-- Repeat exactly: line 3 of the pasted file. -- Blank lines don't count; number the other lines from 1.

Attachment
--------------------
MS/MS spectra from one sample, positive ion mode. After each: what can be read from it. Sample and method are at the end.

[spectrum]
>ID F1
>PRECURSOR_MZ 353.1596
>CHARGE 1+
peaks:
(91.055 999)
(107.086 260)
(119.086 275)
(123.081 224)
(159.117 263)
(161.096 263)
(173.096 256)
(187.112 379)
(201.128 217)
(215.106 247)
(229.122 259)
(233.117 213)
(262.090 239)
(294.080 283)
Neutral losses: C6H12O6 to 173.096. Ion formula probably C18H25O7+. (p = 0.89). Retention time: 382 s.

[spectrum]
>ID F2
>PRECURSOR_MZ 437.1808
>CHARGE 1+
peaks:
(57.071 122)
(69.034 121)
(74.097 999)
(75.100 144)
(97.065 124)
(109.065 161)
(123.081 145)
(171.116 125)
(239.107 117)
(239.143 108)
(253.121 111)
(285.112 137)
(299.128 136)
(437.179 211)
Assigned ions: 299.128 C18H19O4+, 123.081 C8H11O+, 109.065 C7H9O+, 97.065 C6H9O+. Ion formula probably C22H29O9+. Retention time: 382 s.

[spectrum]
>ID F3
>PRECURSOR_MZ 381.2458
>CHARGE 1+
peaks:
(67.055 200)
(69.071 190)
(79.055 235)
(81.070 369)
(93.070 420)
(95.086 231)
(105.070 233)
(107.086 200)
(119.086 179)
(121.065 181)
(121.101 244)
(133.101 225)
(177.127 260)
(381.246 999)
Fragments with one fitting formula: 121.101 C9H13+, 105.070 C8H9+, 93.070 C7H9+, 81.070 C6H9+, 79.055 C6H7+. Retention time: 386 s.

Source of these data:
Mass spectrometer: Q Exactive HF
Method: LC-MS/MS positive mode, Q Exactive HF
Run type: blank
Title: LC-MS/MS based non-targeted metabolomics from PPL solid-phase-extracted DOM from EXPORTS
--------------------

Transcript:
>ID F1